E. C. Pielou, 1923-2016

Very sad news: E. C. Pielou has passed away. After earning two PhDs–in mathematics and mathematical ecology–she pioneered multivariate statistics in ecology. Like countless ecologists, I learned multivariate statistics from her classic textbook, The Interpretation of Ecological Data. She wrote several other books on mathematical ecology. Canadian ecologists in particular will feel her loss; she held faculty positions at Queens, Dalhousie, and Lethbridge (that last as a Canada Research Chair), and remained an active environmentalist, naturalist, and nature writer in British Columbia until the end of her life. Among her many awards and honors, she was the second woman to receive the ESA’s Eminent Ecologist Award, in 1986. Fond personal remembrance from Loys Maingon of Comox Valley Nature here.

2016 has been a sad year for ecology–a whole generation of giants is passing on.

UPDATE: In the comments, Meg passes on a link to Jacquelyn Gill’s very nice 2012 piece on E. C. Pielou. Both her piece, and the remembrance linked above, include amusing anecdotes attesting to the value Pielou attached to mathematical rigor and precision. Jacquelyn’s piece also includes detail on Pielou’s remarkable life story, of which I was embarrassingly unaware. She started out as a self-taught amateur in the late 1950s, and was awarded a PhD from the University of London based on papers she’d written on her own without an adviser or supervisory committee.

7 thoughts on “E. C. Pielou, 1923-2016

      • That MacArthur anecdote from Jacquelyn is very telling. Nicely illustrates that mathematically-oriented ecologists aren’t all the same. Pielou was a stickler for rigor and precision, MacArthur not so much–indeed, he was probably about as loosey-goosey (and mistake-prone) as you can be while still having your work count as math rather than verbal argument.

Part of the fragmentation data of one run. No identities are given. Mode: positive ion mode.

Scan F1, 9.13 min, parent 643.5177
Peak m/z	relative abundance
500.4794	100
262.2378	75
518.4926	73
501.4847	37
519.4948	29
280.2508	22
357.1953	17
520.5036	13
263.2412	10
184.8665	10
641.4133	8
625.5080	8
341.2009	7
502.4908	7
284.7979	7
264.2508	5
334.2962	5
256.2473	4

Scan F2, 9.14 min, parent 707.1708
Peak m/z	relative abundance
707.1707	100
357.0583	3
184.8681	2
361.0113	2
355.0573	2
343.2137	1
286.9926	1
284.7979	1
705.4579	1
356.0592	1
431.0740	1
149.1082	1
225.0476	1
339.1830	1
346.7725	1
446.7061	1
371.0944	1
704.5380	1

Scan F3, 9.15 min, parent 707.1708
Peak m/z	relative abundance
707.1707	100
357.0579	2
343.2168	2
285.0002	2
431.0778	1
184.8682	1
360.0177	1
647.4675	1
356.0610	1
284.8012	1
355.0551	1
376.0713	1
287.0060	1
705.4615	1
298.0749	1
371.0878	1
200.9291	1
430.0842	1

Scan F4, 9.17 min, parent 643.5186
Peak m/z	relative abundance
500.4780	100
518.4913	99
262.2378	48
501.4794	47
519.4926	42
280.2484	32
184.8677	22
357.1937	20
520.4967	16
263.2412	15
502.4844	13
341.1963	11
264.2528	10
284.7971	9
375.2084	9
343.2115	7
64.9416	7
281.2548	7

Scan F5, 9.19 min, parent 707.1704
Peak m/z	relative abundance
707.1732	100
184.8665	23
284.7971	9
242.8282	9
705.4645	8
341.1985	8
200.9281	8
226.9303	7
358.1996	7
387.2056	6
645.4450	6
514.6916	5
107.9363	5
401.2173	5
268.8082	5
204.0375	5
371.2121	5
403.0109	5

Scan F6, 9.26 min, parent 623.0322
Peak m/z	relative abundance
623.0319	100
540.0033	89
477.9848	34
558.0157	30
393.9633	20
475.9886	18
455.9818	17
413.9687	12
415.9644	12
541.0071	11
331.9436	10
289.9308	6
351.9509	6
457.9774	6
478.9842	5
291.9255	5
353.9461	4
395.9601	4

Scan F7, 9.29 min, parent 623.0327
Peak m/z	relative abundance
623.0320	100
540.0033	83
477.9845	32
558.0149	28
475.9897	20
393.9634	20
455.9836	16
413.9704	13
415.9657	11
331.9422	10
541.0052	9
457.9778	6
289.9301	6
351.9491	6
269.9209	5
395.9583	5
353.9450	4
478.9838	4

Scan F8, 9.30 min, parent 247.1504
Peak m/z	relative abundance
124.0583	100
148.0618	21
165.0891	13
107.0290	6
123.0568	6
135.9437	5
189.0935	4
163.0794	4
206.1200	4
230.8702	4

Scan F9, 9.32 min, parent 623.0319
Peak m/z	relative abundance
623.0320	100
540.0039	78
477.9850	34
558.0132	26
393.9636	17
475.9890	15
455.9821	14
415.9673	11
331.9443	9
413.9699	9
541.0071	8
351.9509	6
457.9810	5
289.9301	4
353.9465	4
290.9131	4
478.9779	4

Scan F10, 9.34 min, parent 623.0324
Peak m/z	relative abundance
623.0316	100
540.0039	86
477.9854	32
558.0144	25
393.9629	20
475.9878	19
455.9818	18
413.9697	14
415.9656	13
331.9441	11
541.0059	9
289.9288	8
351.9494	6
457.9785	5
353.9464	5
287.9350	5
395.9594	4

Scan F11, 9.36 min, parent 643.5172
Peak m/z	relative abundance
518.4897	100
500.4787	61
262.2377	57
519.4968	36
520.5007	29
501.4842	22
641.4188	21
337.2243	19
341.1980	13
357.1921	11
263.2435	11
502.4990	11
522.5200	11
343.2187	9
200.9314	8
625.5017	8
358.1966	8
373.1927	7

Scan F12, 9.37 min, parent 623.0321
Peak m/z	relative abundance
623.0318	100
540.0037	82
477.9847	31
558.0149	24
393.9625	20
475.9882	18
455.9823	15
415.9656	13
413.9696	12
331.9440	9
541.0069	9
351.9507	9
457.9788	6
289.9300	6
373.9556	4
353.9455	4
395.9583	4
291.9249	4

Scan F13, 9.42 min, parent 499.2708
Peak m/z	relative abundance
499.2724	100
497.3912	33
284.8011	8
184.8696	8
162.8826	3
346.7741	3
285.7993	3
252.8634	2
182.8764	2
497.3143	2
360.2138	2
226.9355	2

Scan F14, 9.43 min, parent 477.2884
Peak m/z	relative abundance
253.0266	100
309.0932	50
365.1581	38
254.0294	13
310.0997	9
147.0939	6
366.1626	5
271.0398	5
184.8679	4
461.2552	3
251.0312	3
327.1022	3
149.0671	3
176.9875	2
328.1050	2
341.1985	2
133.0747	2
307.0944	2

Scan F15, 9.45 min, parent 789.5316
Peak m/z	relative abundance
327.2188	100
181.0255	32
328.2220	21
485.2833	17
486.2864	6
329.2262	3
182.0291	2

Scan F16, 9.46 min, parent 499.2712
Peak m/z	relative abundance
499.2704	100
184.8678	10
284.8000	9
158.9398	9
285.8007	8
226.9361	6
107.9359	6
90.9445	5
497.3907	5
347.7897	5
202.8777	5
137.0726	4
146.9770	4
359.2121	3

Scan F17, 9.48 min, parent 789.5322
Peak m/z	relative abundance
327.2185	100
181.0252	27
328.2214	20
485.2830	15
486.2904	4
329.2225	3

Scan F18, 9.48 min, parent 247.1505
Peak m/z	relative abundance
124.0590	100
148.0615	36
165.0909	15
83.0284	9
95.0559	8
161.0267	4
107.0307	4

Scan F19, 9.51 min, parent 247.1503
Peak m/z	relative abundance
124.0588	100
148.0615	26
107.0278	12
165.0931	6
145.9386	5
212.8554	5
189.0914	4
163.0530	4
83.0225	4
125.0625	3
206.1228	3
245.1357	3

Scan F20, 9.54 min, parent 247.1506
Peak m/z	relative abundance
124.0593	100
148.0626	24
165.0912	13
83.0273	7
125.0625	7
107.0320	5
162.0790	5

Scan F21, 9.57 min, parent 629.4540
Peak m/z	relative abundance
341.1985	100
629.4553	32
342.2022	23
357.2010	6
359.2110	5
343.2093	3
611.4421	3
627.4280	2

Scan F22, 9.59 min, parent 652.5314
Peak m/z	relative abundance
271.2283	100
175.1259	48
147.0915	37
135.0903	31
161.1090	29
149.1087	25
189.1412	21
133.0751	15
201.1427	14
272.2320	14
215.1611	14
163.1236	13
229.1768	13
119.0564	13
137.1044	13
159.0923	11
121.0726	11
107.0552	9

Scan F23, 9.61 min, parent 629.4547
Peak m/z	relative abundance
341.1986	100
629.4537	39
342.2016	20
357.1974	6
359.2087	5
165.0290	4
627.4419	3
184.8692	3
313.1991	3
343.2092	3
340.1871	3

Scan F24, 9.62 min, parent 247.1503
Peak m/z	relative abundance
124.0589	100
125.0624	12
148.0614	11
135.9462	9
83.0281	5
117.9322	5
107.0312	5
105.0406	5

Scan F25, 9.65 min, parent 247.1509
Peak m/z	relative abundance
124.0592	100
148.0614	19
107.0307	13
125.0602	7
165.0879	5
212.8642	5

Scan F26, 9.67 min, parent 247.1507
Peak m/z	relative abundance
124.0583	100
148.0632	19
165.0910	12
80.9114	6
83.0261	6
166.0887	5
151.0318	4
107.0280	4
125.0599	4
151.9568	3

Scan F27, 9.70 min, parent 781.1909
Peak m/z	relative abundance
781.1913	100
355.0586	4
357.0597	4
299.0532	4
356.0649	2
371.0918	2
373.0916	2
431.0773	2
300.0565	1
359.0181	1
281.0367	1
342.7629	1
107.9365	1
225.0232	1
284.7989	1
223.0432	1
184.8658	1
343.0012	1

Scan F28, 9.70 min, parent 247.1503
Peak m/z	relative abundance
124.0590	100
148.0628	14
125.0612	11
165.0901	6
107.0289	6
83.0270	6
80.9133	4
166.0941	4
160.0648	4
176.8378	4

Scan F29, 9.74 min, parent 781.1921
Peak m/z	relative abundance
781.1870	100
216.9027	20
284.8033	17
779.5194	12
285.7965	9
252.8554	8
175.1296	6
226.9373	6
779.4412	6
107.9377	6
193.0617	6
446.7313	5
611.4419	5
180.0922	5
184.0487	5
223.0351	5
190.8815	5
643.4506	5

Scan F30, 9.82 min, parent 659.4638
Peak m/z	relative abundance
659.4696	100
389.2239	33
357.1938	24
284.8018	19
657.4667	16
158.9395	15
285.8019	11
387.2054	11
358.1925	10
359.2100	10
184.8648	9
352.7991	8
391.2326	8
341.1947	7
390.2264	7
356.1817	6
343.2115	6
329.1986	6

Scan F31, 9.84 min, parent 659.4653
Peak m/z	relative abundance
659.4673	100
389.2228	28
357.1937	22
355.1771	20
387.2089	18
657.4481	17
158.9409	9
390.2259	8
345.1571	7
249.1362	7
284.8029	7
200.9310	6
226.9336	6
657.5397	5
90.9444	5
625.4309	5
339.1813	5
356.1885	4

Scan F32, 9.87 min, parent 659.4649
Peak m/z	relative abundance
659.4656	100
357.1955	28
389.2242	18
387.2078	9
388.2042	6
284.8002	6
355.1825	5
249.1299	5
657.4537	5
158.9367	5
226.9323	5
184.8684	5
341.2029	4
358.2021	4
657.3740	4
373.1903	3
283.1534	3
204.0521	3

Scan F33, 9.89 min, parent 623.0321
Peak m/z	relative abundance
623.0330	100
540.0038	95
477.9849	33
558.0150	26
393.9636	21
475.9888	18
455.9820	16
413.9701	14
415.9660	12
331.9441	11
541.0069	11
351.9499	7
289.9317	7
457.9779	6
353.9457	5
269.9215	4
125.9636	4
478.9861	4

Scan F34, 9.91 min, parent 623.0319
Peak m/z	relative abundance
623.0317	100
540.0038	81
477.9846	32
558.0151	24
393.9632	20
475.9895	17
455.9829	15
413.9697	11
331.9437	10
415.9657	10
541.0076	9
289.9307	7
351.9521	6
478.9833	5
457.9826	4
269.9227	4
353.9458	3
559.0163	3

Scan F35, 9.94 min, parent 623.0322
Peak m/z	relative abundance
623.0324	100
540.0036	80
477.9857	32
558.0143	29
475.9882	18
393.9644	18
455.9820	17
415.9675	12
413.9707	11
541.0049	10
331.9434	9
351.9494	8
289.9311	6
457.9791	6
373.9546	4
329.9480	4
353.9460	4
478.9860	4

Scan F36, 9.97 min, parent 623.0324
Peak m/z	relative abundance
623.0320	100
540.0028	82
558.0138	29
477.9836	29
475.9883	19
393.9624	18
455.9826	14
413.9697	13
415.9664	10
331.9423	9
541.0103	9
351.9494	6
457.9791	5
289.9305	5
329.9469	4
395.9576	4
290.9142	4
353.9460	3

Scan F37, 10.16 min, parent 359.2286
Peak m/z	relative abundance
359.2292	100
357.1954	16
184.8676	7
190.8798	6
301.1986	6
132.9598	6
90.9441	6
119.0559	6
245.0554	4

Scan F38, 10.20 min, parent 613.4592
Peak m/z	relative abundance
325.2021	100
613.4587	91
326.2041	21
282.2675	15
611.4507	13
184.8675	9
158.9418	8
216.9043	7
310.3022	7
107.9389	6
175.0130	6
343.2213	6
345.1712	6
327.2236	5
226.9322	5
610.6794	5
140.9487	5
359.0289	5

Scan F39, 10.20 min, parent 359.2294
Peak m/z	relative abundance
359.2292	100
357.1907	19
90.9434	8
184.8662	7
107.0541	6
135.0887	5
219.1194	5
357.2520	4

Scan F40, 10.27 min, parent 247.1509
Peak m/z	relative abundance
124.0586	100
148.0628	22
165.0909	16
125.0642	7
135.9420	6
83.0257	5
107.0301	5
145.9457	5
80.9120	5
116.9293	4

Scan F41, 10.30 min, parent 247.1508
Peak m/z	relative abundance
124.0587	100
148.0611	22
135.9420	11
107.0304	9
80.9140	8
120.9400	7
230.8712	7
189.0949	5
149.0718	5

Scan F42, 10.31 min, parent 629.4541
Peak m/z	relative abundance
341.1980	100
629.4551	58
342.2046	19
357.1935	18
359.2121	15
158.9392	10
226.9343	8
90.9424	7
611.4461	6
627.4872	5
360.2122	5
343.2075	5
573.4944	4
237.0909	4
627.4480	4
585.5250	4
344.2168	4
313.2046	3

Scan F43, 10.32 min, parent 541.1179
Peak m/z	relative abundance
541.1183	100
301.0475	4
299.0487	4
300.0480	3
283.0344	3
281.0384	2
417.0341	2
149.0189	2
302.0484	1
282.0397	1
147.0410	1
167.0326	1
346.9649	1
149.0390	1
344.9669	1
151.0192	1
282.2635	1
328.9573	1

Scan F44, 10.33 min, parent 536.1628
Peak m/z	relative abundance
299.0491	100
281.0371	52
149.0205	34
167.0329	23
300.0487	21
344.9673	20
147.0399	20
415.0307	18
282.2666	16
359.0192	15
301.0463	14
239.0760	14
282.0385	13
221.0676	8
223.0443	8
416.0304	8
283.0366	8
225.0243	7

Whether Pielou’s approach to ecology was, as MacArthur claimed, “obsolete”, then or now, is of course open to debate. You’d probably get different answers if you asked different people. I don’t do descriptive ordinations myself and I’m not a huge fan of them, I think community ecologists too often overinterpret them. But you can use multivariate statistics, including ordination and dimension reduction methods, in lots of ways for lots of purposes. And MacArthur’s own approach of course isn’t the only alternative to descriptive ordination, so it’s not as if there’s a binary choice to be made here. I’d like to think that the best contemporary community ecology combines the best aspects of both MacArthur and Pielou (and the best aspects of other approaches).

  1. Jeremy,

    Just a coincidence, but I’ve just finished reading Dr Pielou’s books–After the Ice Age, Fresh Water, and part way through World of Northern Evergreens. I kept tring to find an email or website where I could tell her how well done these books are. The books are not quite textbooks and are IDEAL intros to the subject. The issues are very current. Would you see if you can get all of them put on web as free electronic books? I think that would be a great legacy. Thank you.

    -Paul Weinstein
    Albany NY USA

  2. “Would you see if you can get all of them put on web as free electronic books?”

    Um, her books are copyrighted. Neither I nor anyone else who doesn’t own the rights can or should make them free online. Plus, they’re a great legacy already.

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